Originally released in Universal Studios’ short-lived Sensurround process (initially developed for EARTHQUAKE in 1974), ROLLERCOASTER also benefits from a nice score by Lalo Schifrin, who mixes the usual amusement park calliope sounds with cues that are very reminiscent of past classic Hitchcock soundtracks (Bernard Hermann’s PSYCHO score in particular). Using expensive speakers that had to be specially installed in cinemas who wanted to take on the format, Sensurround bumped up the bass in the low frequency range, causing the seats and floors of the cinema to rumble in correlation to the onscreen action. Other than EARTHQUAKE and ROLLERCOASTER, Sensurround was only used for two other feature films, the war adventure MIDWAY (1977) and the theatrical version of the BATTLESTAR GALACTICA pilot from 1978. While I saw ROLLERBALL upon its initial release in Australia, it was at the drive-in (taken along by my older sister and her future husband) so I unfortunately did not get to experience the movie in Sensurround, though I at least did get to see BATTLESTAR GALACTICA in that process.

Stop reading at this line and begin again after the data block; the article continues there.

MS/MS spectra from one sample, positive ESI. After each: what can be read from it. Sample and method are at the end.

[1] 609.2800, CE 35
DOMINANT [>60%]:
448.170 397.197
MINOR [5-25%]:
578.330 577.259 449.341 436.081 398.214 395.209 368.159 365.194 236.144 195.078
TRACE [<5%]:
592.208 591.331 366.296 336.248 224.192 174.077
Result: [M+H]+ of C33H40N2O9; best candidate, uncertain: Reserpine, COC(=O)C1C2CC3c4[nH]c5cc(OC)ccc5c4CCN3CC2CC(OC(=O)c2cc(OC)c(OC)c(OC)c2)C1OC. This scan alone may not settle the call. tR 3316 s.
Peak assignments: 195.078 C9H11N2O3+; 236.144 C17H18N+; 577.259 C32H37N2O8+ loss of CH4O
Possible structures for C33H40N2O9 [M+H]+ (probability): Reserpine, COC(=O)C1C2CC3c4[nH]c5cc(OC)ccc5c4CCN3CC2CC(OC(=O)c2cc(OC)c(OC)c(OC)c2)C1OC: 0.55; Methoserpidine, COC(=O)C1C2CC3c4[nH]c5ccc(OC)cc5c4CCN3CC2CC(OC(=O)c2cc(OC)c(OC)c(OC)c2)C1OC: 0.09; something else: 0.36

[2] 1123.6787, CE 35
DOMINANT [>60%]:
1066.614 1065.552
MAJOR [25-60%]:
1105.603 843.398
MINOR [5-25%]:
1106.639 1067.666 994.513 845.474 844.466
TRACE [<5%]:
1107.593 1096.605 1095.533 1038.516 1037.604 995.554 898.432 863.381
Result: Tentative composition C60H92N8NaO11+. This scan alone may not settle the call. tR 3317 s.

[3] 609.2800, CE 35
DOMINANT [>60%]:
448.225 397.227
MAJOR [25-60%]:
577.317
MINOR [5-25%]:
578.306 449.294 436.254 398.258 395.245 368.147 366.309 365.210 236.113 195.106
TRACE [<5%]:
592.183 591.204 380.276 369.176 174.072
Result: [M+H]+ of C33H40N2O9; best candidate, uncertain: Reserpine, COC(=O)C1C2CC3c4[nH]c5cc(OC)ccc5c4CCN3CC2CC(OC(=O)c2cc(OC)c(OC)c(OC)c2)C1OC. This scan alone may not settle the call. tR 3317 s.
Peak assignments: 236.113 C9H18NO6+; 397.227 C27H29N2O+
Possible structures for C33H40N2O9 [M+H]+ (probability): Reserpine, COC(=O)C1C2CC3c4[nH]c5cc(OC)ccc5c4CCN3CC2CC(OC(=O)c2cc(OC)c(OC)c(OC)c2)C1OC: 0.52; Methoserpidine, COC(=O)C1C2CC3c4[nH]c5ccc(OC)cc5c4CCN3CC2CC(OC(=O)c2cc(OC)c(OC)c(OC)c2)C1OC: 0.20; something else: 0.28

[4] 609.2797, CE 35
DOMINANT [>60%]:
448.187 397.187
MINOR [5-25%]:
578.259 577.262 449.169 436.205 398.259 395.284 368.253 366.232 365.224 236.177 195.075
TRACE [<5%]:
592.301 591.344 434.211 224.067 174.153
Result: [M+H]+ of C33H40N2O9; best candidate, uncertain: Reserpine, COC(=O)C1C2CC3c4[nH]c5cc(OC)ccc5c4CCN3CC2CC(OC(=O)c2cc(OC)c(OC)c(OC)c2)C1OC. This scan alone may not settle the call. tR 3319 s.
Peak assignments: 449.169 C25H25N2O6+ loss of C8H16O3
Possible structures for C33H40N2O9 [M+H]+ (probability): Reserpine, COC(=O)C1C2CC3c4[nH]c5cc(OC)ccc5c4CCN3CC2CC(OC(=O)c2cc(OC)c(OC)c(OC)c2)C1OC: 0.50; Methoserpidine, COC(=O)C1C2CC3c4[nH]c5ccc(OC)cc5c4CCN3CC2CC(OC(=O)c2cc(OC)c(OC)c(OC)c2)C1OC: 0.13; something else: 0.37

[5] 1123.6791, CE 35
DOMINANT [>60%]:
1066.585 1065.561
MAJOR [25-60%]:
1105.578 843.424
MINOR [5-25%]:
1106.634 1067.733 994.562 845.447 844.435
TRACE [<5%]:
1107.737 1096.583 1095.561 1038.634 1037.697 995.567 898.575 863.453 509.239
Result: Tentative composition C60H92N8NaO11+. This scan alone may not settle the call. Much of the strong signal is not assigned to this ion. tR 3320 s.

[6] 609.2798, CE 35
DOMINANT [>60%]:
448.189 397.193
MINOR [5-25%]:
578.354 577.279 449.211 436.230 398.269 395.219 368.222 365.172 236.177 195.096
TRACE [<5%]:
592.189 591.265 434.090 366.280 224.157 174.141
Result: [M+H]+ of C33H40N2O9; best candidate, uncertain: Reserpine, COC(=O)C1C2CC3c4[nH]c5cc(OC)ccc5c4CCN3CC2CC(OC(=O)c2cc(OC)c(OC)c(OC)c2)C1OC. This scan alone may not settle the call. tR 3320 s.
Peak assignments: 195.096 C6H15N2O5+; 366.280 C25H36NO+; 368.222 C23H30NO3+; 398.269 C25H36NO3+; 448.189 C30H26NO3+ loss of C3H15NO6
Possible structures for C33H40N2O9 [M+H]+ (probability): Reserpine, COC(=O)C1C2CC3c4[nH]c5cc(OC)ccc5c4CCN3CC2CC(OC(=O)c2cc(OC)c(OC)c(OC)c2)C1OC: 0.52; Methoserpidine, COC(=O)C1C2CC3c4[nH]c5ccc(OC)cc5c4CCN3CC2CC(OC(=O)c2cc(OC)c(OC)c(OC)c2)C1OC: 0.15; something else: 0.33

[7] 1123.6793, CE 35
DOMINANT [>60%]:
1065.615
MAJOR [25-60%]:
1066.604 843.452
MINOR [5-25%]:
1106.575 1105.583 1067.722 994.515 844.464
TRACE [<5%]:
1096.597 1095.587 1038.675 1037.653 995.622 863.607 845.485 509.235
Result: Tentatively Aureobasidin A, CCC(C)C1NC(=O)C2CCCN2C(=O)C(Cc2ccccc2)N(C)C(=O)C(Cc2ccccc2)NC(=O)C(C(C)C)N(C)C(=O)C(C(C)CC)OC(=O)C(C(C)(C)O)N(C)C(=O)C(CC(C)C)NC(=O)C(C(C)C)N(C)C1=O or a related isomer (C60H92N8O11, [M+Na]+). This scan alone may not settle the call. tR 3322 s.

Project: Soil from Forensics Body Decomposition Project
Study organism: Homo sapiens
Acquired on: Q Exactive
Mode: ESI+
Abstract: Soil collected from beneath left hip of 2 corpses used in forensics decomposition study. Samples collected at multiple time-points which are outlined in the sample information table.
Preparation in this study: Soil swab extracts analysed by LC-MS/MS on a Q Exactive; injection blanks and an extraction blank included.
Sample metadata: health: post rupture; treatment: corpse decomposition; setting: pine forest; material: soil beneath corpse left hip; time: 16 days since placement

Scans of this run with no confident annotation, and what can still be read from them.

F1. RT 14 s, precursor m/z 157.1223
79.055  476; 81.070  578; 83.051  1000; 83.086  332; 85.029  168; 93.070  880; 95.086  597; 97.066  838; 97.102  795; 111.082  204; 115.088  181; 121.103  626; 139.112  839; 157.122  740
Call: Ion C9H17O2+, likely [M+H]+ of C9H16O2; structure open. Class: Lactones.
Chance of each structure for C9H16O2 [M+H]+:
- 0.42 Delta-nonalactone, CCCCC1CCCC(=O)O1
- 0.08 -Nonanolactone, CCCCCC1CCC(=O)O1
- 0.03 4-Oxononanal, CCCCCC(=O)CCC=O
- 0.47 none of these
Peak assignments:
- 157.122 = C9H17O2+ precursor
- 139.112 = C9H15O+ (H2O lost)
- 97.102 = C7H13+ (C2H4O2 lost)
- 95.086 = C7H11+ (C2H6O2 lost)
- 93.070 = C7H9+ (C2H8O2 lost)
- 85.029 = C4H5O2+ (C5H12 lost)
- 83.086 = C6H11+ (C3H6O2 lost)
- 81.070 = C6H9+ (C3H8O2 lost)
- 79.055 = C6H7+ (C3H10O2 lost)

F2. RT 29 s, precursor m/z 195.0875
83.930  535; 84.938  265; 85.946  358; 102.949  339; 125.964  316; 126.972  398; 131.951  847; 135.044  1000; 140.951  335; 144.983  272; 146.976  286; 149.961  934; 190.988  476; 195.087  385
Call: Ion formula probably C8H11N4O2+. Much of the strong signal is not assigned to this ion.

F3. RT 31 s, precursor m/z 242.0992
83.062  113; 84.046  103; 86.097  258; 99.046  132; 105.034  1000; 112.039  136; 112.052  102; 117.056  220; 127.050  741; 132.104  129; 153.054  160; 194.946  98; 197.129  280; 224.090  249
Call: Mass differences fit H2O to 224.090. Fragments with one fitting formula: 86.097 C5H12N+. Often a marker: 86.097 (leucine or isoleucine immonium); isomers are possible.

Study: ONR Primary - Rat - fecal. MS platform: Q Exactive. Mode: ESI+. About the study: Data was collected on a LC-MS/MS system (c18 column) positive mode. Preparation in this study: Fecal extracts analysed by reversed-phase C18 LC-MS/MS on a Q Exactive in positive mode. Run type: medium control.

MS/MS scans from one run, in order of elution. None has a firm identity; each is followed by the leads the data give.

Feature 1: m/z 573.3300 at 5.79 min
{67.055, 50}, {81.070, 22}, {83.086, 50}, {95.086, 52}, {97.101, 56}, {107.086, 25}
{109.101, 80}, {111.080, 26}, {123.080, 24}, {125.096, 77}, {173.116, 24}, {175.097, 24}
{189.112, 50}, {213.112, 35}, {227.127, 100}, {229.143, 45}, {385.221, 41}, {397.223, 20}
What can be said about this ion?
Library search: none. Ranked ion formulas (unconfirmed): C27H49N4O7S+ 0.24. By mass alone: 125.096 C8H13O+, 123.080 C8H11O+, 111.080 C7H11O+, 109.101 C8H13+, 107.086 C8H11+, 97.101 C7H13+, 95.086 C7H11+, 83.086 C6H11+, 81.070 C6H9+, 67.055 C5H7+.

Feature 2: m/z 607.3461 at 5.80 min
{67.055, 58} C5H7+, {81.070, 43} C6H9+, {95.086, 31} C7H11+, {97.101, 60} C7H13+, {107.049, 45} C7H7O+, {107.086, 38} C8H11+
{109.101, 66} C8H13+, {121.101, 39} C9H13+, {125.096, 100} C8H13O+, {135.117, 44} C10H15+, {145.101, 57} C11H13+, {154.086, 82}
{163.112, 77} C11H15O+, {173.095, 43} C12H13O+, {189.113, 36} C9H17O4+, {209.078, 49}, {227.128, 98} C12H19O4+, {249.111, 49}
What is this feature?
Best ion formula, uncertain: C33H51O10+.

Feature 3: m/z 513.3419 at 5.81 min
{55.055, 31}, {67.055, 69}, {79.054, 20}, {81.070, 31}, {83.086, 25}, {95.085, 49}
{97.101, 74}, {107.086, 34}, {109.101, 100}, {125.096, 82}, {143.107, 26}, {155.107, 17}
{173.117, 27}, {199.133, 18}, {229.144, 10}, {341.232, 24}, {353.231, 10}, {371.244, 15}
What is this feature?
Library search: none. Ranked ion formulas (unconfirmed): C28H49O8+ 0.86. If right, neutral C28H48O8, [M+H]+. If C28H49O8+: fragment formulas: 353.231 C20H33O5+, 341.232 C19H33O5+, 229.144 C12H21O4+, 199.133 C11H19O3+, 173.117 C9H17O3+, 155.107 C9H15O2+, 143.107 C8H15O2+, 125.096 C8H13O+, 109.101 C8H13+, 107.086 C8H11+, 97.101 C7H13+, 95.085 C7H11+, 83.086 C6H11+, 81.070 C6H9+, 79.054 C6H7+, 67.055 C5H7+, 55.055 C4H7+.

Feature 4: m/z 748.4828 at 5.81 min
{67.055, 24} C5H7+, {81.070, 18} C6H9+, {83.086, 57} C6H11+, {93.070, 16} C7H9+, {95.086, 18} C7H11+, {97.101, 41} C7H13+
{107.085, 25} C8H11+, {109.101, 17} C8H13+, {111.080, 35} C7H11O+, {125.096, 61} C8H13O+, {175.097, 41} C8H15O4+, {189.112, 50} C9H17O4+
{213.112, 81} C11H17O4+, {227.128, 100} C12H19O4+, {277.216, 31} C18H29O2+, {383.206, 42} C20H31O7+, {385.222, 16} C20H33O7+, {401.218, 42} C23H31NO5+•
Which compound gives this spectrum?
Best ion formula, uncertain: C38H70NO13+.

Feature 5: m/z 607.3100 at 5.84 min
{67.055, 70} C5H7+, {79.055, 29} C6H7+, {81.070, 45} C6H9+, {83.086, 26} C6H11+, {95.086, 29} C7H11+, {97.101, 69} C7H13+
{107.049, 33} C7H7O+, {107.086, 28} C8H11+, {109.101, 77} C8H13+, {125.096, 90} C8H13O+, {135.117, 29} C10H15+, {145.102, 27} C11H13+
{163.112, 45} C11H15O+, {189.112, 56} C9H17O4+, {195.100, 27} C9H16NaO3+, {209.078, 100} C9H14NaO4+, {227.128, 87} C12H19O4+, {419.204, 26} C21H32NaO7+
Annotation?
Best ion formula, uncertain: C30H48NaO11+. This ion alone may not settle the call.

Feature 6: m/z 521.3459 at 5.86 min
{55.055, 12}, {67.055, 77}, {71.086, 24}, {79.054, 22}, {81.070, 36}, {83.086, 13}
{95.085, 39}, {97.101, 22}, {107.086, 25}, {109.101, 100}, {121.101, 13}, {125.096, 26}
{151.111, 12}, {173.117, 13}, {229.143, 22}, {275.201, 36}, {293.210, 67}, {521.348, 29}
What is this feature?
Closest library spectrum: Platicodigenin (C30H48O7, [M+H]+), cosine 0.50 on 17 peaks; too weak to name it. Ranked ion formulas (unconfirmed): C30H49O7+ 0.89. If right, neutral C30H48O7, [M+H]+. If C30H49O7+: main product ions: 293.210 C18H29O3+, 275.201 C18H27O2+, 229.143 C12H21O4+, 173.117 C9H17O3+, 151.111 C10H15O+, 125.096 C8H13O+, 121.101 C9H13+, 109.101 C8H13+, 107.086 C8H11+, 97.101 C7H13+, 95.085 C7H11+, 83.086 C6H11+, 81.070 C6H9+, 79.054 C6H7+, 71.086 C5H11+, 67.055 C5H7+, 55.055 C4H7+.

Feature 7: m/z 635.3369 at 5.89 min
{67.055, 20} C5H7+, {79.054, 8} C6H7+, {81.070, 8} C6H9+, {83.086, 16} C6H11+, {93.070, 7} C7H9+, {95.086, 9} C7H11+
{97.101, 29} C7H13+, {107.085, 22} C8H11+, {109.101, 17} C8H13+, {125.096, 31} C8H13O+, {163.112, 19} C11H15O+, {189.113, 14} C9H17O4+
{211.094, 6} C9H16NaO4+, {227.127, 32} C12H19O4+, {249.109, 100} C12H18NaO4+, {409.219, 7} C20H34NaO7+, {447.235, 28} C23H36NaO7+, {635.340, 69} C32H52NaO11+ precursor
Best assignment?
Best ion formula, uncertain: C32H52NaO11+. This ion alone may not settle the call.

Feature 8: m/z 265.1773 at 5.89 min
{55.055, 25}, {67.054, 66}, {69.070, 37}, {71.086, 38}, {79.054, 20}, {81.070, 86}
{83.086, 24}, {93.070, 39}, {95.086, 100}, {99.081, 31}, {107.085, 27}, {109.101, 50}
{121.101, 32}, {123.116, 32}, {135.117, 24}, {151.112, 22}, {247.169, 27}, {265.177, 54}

Mixing-up the soundtrack a bit are a couple of numbers by cult American New Wave rock band Sparks, who perform two of their numbers - Fill ‘er Up and Big Boy - during the climactic third act, which takes place during the July 4th grand opening of the 360 degrees Revolution rollercoaster at Magic Mountain in California. According to varying sources, the producers originally hoped to have either KISS or the Bay City Rollers perform in the film, but had to settle for Sparks after the other choices fell through (KISS would eventually invade Magic Mountain for their own film, KISS MEETS THE PHANTOM OF THE PARK, the following year). As cool as it might have been to see KISS performing here, it is great to see Sparks get some decent screen time in a Hollywood production (though Sparks themselves often cite their appearance in the film as one of their biggest career mistakes, and the songs which they perform in the film are absent from the soundtrack LP released by MCA).